This is straight out of Lonely Planet, Thank you for the "lonely planet"
There are two major factors to weigh as you decide when to go to Nepal: crowds and weather. As a general rule, the better the weather, the more people come to Nepal to go trekking. During the high tourist season in October and November, flights and hotels are fully booked and hotels and trails in the hills can be horrendously busy.
During autumn the nights are cold in the mountains, but the bright sun makes for pleasant day temperatures - in the high 20s° C, falling to 5° C at night, between 1000 metres and 3500 metres. At higher altitudes temperatures range from about 20° C down to -10° C. Mornings are usually clear with clouds building up during the afternoon, disappearing at night to reveal spectacular starry skies. During winter it is about 10 degrees colder.
Early December usually has a lull, but this is also a good trekking season. The Christmas period is cold, but this is the holiday season in Japan and Australia and these nationalities dominate flights and hotels. High passes, especially Thorung La on the Around Annapurna trek and Laurabina Pass on the Gosainkund trek are usually closed from late November to March. February is still cold; though less so as the spring trekking season of March and April approaches. The Middle Hills, especially around Pokhara, are full of dust and haze in April and May, but the high country is usually clear. Trekking tapers off in the heat of May except at high elevations.
The monsoon is a good time to visit Kathmandu, but there are few trekkers among those who come. A monsoon trek is possible if you are willing to put up with the rain, leeches, slippery trails and lousy mountain views. Flights operate throughout the monsoon to Lukla, Jumla and Jomsom, so it is possible to fly in and trek above the leech line.
Many of the new treks to recently opened restricted areas are good summer treks. Mustang and Simikot are partially in the Himalayan rain shadow, so trekking conditions are good throughout the monsoon season. Most of the restricted area treks are impossible during the winter season.
Nepal has four distinct seasons. Spring, from March to May, is warm and dusty with rain showers. Summer, from June to August, is the monsoon season when the hills turn lush and green. Autumn, from September to November, is cool with clear skies, and is the most popular trekking season. In winter, from December to February, it is cold at night and can be foggy in the early morning, but afternoons are usually clear and pleasant, though there is occasional snow in the mountains.
Because Nepal is quite far south (at the same latitude as Miami and Cairo) the weather is warmer and winter is much milder at lower elevations, including Kathmandu at 1400 metres. It rarely snows below 2000 metres.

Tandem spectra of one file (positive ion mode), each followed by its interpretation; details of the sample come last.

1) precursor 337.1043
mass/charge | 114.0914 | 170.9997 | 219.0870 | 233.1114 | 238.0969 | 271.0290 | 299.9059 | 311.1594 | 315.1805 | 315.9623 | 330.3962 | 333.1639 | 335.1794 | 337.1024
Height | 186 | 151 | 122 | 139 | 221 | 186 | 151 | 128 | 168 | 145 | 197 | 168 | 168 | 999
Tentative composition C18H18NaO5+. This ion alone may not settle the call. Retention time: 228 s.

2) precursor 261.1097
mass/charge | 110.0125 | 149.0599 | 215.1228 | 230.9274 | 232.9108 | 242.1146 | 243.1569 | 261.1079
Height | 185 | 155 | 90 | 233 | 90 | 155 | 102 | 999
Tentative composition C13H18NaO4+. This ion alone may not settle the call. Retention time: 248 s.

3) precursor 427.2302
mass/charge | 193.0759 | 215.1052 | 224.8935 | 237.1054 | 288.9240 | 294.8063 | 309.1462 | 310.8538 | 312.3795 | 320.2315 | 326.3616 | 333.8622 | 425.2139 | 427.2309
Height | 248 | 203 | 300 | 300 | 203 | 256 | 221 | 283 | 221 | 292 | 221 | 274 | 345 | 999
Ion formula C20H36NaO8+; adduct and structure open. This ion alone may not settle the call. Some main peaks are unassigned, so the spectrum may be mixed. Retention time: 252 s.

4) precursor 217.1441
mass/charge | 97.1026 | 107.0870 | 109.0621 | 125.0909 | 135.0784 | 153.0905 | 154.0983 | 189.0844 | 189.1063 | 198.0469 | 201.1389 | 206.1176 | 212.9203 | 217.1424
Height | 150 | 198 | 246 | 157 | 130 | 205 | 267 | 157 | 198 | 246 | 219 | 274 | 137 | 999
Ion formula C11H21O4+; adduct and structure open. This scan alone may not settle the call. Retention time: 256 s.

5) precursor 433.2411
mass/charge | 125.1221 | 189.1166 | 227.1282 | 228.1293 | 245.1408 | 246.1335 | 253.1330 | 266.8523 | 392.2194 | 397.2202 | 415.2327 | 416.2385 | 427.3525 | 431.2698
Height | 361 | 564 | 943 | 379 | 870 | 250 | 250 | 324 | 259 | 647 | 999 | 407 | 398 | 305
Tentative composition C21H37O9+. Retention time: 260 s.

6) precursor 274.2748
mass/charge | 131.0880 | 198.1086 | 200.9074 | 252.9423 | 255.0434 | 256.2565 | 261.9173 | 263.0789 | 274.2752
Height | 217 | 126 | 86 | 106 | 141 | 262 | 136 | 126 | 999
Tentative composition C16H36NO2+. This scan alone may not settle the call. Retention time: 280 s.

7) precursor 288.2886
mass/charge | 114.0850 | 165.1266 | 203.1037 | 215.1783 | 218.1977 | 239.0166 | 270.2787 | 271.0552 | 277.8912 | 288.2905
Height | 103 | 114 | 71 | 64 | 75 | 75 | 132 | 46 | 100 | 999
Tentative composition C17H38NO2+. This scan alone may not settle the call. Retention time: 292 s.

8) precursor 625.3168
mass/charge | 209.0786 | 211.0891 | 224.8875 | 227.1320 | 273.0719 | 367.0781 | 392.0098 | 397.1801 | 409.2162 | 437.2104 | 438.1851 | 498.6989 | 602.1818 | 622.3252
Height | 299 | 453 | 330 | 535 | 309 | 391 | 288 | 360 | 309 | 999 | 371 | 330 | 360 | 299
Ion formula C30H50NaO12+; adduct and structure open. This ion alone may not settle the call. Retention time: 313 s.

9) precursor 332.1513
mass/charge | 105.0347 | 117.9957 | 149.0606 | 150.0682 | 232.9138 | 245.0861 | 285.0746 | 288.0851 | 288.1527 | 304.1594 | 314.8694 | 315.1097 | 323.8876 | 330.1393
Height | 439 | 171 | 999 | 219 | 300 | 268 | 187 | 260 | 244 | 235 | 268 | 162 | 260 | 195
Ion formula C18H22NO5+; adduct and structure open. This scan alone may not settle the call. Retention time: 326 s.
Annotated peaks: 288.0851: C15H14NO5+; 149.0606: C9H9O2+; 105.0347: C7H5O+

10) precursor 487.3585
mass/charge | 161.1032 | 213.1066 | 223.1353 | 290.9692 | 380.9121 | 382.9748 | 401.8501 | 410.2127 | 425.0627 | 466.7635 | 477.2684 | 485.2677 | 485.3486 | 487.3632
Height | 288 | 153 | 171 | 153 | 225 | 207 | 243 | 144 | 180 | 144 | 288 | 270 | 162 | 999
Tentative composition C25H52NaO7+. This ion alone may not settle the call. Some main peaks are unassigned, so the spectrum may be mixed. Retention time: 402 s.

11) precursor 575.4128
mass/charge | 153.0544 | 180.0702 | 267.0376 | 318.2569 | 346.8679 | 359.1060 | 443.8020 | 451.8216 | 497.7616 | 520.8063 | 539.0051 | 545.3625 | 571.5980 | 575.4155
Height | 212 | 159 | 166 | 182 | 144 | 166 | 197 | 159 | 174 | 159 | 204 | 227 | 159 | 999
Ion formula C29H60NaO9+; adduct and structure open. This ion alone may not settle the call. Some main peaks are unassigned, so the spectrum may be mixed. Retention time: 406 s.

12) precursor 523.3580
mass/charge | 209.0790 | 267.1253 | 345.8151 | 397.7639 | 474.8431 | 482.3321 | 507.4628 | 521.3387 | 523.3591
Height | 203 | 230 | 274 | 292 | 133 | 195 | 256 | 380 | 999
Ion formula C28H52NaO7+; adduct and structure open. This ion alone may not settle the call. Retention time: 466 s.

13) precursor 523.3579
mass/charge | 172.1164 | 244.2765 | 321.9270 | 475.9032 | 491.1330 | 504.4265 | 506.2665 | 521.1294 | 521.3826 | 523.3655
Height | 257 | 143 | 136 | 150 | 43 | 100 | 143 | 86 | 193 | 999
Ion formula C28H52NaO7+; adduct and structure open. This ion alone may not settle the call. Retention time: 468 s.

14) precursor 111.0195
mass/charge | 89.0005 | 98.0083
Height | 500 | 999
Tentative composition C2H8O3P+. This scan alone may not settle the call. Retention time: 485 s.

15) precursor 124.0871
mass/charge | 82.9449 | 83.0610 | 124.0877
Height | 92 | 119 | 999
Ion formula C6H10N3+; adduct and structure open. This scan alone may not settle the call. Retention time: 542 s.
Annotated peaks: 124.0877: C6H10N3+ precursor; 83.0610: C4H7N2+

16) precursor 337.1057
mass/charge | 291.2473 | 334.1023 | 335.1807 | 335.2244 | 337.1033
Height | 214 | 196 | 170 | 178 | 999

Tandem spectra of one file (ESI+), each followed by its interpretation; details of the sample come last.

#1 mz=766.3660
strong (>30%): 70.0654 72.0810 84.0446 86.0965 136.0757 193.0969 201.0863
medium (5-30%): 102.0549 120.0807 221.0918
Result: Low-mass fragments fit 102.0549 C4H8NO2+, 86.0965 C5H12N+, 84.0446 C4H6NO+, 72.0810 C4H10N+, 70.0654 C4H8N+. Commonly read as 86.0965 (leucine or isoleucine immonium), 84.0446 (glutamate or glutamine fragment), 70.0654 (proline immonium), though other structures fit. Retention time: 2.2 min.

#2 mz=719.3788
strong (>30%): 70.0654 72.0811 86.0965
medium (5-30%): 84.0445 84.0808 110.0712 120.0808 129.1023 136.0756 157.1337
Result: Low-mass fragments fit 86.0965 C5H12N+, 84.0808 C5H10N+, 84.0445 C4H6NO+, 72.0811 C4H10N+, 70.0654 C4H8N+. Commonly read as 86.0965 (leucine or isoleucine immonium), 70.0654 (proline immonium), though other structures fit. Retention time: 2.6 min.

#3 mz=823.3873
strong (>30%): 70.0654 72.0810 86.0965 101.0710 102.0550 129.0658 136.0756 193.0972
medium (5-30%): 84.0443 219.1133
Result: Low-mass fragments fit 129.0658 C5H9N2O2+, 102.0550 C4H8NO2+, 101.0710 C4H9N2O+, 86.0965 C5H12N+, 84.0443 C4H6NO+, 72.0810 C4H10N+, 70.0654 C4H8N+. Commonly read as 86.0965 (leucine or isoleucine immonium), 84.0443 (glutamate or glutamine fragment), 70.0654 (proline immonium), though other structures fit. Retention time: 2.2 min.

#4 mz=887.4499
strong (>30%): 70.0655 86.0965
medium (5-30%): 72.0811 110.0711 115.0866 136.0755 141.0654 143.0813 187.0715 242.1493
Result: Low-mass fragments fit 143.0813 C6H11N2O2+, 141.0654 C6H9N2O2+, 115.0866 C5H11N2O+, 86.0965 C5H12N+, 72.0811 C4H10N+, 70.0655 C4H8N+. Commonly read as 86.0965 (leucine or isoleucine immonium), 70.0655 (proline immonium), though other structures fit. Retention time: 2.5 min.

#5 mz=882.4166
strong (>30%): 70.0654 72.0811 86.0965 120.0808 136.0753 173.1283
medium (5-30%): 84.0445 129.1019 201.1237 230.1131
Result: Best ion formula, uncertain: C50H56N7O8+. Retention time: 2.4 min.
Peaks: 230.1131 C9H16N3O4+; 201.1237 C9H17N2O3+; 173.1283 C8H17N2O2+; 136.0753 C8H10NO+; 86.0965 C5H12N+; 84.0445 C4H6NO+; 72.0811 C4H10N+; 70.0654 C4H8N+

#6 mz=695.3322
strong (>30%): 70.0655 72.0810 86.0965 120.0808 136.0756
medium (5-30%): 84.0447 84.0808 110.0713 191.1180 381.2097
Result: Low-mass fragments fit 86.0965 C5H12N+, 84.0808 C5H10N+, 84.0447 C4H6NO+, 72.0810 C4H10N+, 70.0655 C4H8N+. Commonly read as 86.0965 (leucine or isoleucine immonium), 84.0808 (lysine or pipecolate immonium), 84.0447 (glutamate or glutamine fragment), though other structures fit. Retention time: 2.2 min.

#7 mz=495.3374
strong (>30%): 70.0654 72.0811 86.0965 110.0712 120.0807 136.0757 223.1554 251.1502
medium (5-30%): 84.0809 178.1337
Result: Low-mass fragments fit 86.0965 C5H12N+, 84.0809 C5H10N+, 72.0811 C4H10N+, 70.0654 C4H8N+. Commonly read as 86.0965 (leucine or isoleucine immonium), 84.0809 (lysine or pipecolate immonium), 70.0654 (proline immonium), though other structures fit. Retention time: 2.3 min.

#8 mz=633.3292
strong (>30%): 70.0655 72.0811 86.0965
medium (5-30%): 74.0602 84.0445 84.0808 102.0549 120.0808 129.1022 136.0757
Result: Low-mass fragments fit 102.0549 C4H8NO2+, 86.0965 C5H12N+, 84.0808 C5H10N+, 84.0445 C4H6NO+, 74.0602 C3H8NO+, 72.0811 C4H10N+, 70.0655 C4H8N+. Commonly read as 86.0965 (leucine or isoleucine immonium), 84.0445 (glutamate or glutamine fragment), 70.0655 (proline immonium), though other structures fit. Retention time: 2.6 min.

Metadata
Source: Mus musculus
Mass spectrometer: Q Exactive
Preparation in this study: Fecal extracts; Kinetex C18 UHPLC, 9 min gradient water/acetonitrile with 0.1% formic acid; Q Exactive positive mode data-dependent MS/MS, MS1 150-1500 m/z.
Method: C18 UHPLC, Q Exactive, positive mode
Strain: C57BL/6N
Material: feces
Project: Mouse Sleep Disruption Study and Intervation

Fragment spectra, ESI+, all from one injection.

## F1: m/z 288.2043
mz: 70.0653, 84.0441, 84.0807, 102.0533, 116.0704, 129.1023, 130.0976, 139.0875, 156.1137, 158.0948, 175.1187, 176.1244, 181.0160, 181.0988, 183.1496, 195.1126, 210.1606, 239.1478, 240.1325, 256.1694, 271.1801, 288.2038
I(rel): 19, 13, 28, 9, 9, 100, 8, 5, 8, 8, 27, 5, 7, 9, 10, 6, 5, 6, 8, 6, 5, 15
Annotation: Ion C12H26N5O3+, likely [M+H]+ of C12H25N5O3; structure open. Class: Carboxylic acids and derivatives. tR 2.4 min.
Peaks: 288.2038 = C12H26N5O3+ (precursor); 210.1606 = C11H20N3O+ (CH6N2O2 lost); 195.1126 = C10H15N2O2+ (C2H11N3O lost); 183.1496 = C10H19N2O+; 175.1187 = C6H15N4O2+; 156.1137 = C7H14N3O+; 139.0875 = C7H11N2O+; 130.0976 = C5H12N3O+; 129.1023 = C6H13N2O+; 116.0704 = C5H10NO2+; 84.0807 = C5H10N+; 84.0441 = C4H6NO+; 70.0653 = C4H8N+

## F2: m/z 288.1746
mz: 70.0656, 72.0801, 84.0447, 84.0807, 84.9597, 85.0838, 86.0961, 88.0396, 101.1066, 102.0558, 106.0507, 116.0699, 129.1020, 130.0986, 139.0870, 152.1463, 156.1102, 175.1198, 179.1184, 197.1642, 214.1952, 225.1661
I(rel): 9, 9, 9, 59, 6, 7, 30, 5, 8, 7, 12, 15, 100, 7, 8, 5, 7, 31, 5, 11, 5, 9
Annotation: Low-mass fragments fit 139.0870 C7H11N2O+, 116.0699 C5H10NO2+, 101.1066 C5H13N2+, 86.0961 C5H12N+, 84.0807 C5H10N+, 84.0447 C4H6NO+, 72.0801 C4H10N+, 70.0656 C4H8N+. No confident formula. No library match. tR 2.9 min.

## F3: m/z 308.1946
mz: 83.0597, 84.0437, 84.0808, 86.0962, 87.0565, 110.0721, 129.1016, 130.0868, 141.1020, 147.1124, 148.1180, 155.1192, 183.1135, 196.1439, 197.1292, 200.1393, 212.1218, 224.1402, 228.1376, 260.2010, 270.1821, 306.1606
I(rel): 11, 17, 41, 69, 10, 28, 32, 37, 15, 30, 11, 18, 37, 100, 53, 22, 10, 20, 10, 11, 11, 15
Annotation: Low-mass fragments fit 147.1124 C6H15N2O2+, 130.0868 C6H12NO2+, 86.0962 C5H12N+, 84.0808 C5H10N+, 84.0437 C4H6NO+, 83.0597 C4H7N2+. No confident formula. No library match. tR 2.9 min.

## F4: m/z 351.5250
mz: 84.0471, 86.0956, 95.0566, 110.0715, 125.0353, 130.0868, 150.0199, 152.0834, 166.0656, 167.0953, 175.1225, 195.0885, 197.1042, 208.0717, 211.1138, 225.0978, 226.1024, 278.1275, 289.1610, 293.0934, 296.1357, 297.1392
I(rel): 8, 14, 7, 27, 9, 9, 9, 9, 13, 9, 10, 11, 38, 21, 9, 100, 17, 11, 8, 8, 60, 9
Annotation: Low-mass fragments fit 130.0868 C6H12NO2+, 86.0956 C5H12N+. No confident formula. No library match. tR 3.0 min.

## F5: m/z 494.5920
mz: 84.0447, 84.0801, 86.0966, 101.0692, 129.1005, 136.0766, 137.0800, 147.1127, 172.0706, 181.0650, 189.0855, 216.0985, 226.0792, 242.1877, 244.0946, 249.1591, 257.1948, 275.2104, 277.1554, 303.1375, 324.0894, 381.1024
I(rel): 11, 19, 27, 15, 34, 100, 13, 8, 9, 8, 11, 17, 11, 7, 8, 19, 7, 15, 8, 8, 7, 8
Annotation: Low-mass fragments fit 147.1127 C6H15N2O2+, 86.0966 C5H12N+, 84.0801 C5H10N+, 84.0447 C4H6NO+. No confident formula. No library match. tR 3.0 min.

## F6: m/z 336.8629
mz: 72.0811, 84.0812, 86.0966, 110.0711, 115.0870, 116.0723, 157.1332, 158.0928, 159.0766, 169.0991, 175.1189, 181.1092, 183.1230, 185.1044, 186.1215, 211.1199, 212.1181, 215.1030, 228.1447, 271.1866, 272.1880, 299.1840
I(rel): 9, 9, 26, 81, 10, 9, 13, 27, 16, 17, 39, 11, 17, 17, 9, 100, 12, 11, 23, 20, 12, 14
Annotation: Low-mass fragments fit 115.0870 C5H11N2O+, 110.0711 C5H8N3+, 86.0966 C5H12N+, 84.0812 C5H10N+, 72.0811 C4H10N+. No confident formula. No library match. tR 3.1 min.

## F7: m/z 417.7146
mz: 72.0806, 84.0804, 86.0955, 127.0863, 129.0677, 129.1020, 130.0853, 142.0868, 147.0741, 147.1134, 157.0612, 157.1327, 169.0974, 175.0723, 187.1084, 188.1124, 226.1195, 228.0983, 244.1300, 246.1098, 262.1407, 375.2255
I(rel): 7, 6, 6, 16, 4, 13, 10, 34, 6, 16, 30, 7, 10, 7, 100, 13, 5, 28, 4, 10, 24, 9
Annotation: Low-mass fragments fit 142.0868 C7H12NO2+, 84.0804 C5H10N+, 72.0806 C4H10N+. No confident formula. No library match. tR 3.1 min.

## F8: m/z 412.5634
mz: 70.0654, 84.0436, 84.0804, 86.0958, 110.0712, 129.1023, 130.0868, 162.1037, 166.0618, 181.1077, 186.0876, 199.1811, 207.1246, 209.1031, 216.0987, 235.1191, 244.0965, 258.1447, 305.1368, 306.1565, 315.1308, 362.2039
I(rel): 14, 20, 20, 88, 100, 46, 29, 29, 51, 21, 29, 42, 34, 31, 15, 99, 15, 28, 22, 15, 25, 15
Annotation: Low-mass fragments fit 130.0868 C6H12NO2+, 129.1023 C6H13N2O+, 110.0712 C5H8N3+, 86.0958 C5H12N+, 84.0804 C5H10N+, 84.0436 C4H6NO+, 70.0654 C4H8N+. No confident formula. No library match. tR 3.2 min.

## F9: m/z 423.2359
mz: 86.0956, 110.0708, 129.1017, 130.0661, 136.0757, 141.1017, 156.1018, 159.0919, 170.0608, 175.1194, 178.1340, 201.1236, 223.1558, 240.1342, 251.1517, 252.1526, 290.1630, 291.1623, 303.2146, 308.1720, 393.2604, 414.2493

The monsoon in the Bay of Bengal governs the weather pattern. The monsoon creates a rainy season from the middle of June to the middle of September. It is hot during the monsoon and it rains almost every day, but it is a considerate rain, limiting itself mostly to the night. During this season, trekking in most of Nepal is difficult and uncomfortable. Clouds usually hide the mountains and the trails are muddy and infested with leeches.
It usually does not rain for more than one or two days during the entire autumn season from mid-October to mid-December. During winter and spring there may be a week or so of rainy evenings and occasional thunderstorms blanket the hills with snow. The Himalaya makes its own localised weather, which varies significantly over a distance of a few km. Despite the sanguine assurances of Radio Nepal that the weather will be "...mainly fair throughout the kingdom", always expect clouds in the afternoon and be prepared for occasional rain.
Most of the precipitation in the Himalaya occurs during the summer monsoon. There is less snow on the mountains and on many of the high trails during winter. Everest itself is black rock during the trekking season, becoming snow-covered only during summer. There are always exceptions to this weather pattern, so be prepared for extremes. Winter snowstorms in December and January may make an early spring pass crossing difficult and can present an avalanche danger, especially on the approach to the Annapurna Sanctuary.
In Kathmandu, spring and autumn days are comfortable and the evenings are cool, usually requiring a light jacket or pullover. Winter in Kathmandu brings cold foggy mornings and clear evenings, but pleasant day temperatures with brilliant sunshine most days after the morning fog has lifted. It never snows in Kathmandu, though there is frost on cold nights in January and February. The hottest month is May, just before the rains start.
Temperatures in Kathmandu are as follows: Maximum Minimum ° F ° C ° F ° C
Temperatures in the Everest Region average 20 to 30° F (10 to 15° C) colder than the above figures up to about 14,000 feet, the highest point reached on a short Everest trek. Near Pokhara, temperatures are 5 to 10° F (3 to 5° C) warmer than Kathmandu. Remember that it will often feel quite cold because you will be outdoors all day.